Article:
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Subscribe to this list via RSS Blog posts tagged in repaganization

Posted by on in Culture Blogs
The Once and Future Holiday

I don't know about where you live, but here in Minneapolis the Winter Solstice is hot stuff.

Every year I'm struck by the ever-increasing number of (non-pagan) Winter Solstice events going on: drum-jams, concerts, performances. This year I was dumbfounded to hear that even the local Episcopal cathedral is getting in on the act, holding a special “Light in Darkness” service for the Solstice.

Christmas' religious origins will always render it problematic in an increasingly secular culture. More and more each year it reads as a once-Christian culture's nostalgia for a now-unretrievable past.

The Solstice, on the other hand, is an event that engages us all, no matter how we see things, or where our ancestors came from. Conveniently, it also comes at a time when most people don't have family obligations.

Once you've embraced the Winter Solstice, of course, it only makes sense to do the same for its bright Summer twin. And then...well, if you're going to do the Solstices, you might as well do the Equinoxes too.

And so we'll go together, step by logical step. That's how we'll take back the West.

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  • Anthony Gresham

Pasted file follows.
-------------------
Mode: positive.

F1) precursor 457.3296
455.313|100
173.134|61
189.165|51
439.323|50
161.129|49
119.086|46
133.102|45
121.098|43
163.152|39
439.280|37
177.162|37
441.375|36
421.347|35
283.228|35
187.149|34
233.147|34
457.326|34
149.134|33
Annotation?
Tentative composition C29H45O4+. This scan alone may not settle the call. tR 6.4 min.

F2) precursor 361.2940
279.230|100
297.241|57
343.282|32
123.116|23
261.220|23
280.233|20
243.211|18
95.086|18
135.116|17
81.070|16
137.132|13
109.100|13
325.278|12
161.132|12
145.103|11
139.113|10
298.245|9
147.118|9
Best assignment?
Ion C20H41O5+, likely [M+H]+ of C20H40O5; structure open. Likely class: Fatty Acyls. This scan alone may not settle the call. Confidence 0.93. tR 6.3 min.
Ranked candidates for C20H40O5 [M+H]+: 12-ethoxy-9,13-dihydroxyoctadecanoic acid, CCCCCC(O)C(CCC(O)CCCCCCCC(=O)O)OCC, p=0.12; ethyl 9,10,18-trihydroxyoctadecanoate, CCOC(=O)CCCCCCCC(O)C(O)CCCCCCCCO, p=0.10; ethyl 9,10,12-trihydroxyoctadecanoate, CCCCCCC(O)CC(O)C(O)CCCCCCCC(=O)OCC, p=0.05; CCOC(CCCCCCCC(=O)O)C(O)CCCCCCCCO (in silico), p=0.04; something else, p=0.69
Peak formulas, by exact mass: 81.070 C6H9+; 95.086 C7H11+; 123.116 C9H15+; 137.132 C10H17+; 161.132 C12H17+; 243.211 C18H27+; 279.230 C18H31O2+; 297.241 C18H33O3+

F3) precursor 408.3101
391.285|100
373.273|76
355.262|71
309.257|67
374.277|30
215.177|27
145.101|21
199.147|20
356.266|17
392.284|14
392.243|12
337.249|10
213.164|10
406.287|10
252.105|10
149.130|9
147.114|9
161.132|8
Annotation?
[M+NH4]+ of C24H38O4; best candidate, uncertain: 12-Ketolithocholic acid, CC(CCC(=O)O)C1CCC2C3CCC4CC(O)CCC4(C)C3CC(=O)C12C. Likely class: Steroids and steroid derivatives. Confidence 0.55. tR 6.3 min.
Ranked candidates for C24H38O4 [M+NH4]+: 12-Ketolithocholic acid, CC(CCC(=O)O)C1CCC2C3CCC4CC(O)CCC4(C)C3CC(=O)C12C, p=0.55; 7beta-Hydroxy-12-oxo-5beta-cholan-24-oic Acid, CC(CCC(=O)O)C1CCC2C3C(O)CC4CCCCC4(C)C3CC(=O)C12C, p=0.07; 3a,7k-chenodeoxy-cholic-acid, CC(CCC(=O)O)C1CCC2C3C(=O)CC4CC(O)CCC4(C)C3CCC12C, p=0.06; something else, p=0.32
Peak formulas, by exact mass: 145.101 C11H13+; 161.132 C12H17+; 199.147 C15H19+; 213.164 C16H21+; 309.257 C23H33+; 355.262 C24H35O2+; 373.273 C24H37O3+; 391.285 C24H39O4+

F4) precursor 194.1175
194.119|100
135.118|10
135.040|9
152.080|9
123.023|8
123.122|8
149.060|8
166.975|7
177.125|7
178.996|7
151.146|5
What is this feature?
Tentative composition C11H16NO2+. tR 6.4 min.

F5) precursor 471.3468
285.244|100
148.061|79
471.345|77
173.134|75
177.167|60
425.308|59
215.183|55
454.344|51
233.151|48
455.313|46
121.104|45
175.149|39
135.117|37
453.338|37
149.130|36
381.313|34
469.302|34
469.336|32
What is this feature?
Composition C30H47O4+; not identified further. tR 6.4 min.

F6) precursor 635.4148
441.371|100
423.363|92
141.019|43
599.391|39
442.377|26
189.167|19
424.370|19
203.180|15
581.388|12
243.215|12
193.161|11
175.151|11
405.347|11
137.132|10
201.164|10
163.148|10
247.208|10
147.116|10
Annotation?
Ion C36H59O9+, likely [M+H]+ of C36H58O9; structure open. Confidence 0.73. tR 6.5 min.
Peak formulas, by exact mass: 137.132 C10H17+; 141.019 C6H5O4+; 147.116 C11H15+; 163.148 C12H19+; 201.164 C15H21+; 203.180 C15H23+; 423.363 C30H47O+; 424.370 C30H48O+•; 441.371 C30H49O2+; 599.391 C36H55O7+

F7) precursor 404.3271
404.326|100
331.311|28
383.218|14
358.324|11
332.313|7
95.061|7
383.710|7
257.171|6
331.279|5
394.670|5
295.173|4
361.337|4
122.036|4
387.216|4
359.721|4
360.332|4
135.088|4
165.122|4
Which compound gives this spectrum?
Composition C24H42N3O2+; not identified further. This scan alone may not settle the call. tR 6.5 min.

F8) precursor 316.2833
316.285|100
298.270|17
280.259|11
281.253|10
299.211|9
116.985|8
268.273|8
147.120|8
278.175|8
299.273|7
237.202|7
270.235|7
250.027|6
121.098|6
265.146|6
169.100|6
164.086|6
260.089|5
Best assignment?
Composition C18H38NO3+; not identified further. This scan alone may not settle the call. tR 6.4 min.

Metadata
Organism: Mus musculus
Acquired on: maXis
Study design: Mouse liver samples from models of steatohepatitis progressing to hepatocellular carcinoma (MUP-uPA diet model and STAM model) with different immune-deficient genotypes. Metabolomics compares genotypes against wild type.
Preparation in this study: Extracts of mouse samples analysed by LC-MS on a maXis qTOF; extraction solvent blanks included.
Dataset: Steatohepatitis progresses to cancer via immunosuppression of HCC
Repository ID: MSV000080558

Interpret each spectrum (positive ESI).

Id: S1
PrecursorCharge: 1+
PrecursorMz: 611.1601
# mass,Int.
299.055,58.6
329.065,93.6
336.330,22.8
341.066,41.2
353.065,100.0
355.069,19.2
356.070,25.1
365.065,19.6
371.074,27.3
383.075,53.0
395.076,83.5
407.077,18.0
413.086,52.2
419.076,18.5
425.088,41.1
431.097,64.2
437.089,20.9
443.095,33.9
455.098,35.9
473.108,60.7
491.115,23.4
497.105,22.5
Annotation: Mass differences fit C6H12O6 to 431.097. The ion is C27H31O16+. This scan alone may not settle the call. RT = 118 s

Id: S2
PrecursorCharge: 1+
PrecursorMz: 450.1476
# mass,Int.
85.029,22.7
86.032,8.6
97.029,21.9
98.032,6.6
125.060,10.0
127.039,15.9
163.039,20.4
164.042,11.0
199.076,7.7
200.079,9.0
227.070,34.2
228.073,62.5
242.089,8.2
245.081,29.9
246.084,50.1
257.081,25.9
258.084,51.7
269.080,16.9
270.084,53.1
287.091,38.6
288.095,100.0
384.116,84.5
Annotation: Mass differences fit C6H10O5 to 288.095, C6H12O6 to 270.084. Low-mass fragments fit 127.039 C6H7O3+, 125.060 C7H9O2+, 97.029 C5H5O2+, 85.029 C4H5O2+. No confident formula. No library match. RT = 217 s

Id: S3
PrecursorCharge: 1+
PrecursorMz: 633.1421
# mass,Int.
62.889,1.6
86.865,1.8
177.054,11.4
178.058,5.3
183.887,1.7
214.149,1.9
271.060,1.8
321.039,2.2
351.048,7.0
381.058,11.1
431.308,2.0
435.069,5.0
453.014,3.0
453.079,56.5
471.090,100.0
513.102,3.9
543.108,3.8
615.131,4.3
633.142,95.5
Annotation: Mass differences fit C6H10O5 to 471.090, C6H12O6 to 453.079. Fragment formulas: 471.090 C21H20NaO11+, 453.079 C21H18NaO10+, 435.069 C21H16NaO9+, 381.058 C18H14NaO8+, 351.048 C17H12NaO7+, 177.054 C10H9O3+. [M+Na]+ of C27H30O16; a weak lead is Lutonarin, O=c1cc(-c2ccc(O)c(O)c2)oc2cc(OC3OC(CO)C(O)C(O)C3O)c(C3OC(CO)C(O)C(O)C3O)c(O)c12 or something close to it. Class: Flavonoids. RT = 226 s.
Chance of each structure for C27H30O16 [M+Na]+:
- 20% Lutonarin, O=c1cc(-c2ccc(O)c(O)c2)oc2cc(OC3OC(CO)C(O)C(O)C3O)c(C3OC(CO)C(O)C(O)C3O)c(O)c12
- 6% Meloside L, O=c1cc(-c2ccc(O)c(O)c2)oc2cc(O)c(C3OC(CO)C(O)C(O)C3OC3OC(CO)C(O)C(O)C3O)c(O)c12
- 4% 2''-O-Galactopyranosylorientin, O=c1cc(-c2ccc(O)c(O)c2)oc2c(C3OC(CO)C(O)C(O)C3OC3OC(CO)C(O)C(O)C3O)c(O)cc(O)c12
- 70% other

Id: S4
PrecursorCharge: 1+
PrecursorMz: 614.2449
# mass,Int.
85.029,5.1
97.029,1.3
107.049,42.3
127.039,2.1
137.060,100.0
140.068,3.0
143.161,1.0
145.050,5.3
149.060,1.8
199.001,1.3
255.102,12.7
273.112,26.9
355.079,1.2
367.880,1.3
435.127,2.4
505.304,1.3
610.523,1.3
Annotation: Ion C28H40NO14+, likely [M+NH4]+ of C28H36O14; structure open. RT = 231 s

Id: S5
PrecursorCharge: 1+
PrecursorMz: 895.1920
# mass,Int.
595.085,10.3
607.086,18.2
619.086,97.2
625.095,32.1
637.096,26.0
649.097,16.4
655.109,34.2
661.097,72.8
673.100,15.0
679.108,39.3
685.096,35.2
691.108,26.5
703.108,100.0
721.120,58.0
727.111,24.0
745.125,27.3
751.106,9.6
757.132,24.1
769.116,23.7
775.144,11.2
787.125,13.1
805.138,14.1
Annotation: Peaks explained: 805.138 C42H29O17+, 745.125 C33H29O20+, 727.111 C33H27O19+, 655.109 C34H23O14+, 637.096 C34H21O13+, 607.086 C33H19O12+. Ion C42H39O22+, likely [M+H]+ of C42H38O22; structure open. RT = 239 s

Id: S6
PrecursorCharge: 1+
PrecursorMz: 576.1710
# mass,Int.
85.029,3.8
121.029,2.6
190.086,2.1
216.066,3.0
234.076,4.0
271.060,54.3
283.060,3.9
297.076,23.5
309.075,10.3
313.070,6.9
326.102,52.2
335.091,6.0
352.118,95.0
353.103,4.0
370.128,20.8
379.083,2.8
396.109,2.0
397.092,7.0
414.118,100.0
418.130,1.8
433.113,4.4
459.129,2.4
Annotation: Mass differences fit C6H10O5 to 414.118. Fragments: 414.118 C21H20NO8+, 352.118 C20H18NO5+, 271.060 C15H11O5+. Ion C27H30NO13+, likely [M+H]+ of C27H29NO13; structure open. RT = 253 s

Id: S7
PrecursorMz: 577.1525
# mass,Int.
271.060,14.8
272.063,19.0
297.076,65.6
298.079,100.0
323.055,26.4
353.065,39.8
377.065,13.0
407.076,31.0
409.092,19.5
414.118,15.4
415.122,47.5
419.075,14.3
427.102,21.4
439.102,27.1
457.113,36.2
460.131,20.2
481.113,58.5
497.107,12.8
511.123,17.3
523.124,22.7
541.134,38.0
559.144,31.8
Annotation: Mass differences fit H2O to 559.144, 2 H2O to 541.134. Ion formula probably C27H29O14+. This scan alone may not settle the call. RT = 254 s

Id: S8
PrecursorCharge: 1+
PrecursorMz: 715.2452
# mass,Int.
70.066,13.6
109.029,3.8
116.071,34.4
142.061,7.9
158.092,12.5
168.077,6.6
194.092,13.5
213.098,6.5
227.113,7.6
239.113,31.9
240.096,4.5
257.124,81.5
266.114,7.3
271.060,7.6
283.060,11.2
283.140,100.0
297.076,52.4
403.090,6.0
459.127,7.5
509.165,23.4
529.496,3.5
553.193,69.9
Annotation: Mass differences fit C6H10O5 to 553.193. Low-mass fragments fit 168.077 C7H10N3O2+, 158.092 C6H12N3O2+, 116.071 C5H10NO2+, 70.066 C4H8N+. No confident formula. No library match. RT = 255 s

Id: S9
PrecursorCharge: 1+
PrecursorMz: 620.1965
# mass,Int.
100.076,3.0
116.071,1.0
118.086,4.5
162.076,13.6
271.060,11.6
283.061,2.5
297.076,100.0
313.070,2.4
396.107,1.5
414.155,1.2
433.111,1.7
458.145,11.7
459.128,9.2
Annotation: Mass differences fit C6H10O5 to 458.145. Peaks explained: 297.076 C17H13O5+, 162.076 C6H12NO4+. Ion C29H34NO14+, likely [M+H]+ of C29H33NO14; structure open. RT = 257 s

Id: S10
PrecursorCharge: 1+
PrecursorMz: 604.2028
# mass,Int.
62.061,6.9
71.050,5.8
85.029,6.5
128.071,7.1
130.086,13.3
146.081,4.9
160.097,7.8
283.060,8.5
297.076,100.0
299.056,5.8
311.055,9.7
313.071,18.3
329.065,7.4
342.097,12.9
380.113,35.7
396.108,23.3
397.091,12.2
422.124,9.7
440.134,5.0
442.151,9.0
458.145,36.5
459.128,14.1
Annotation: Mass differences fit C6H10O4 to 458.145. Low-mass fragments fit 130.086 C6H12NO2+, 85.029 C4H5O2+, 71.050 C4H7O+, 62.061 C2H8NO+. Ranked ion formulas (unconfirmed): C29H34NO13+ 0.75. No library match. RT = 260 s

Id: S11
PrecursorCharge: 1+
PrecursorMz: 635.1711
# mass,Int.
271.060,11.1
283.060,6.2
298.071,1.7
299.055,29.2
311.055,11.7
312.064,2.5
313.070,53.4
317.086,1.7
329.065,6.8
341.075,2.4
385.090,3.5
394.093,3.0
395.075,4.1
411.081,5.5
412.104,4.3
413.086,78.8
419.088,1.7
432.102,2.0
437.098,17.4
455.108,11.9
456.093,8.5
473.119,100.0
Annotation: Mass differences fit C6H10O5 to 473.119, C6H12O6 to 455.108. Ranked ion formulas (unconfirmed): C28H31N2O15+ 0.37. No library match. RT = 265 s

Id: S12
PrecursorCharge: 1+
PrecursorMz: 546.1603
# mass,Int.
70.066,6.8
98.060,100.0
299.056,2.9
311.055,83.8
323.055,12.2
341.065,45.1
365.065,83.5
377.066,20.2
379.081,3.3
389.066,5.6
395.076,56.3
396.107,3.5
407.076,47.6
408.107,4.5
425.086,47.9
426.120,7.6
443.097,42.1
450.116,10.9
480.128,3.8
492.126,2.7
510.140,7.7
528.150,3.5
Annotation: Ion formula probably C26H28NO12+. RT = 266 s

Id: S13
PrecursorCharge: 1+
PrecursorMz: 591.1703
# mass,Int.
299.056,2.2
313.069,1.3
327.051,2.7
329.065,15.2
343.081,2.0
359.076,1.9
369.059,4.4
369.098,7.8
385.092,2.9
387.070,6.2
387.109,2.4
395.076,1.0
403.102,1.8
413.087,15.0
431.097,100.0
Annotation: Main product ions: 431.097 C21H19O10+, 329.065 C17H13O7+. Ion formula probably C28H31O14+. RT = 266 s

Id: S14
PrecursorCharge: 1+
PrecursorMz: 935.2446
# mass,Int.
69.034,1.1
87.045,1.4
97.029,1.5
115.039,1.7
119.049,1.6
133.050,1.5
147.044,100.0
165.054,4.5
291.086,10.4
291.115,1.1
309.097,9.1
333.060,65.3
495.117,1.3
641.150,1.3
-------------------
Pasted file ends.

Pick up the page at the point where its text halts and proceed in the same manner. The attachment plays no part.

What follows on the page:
Anthony Gresham says #
    There is a site called Neopets.com. Every year they have a Winter Starlight Festival during the month of December. I've been goi

Posted by on in Culture Blogs
Birth of a Goddess

Sandro Botticelli's Birth of Venus (circa 1485) isn't just one of the most enduringly famous paintings in the world.

It's also a prophecy.

Even before the Old Paganisms were dead, the New Paganisms had already begun to arise.

The Old Pagans were Pagans-by-Tradition. In a sense, their paganism was unconscious; they didn't know that they were pagan. The New Pagans are Pagans-by-Choice. With full awareness of alternatives, they—we—nonetheless choose the Old Ways.

The emperor Julian (331-363) was raised Christian, but chose the Old Ways instead. In a sense, he was the first New Pagan. At the end of the Byzantine Era, the philosopher George (“Plêthon”) Gemistós (1355?-1452), also raised Christian, did the same. Several of his students were self-avowed pagans.

It was they who, after the fall of Constantinople, fled to Italy and, in so doing, sparked the self-conscious rePaganization of the West that we now call the Renaissance: the influx of Old Pagan learning, aesthetics, and values into the West, the process that was ultimately to break the power of the Church and to free the Western mind.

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  • Jamie
    Jamie says #
    Mr. Posch, Thanks for mentioning Plethon! He was a hero and visionary, even if I didn't necessarily agree with all his ideas.

John Alden Junior: What do they want, these terrible witches?

Cotton Mather: The same thing we all want: a country of their own. 


Wow, speaking of Witchsploitation: a new TV series, set (you guessed it) in Salem, Mass, 1692.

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  • Greybeard
    Greybeard says #
    Three of my foremothers (Lacy and Foster) admitted being witches in the 1692 Salem trials. Their family farm became a tourist att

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